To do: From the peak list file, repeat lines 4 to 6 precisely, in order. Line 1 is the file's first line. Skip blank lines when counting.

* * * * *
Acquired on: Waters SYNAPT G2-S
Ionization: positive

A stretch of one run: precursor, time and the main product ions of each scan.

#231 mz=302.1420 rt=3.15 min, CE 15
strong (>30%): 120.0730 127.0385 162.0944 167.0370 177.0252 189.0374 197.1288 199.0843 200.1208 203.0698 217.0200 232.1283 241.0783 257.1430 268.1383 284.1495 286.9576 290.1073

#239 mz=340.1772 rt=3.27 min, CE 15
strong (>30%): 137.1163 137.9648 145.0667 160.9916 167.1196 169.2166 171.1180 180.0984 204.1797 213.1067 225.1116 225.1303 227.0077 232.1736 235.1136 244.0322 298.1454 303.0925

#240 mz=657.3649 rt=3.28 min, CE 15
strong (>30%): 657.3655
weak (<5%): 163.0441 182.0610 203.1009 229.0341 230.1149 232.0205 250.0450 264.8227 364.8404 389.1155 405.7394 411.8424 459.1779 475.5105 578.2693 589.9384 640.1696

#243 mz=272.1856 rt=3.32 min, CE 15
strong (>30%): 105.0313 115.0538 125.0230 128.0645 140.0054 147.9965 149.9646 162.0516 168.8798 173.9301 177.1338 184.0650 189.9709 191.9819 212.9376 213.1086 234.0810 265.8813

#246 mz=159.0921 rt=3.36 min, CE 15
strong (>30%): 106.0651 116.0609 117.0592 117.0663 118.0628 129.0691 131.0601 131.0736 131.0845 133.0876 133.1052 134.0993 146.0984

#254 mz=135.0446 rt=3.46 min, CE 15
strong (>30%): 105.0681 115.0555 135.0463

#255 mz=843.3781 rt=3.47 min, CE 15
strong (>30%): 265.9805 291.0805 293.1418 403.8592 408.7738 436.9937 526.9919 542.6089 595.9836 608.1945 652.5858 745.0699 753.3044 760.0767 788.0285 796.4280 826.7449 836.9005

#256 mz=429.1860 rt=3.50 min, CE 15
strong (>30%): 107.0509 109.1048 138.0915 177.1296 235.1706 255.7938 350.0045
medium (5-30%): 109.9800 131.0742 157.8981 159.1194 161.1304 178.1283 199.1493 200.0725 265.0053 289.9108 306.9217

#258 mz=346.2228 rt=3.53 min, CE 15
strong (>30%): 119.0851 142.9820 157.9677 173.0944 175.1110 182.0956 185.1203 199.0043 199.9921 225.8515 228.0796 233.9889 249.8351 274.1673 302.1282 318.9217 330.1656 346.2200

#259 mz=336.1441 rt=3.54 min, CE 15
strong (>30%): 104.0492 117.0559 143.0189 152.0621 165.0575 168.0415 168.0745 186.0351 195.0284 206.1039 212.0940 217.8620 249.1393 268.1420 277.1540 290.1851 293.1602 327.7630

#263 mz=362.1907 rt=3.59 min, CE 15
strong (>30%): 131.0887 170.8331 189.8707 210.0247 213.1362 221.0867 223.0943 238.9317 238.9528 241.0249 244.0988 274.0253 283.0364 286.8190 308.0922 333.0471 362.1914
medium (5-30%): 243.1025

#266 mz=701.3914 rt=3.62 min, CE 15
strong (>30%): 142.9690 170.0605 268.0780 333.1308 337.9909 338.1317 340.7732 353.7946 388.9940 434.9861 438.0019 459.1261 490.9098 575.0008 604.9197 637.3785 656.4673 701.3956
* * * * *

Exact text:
#231 mz=302.1420 rt=3.15 min, CE 15
strong (>30%): 120.0730 127.0385 162.0944 167.0370 177.0252 189.0374 197.1288 199.0843 200.1208 203.0698 217.0200 232.1283 241.0783 257.1430 268.1383 284.1495 286.9576 290.1073

#239 mz=340.1772 rt=3.27 min, CE 15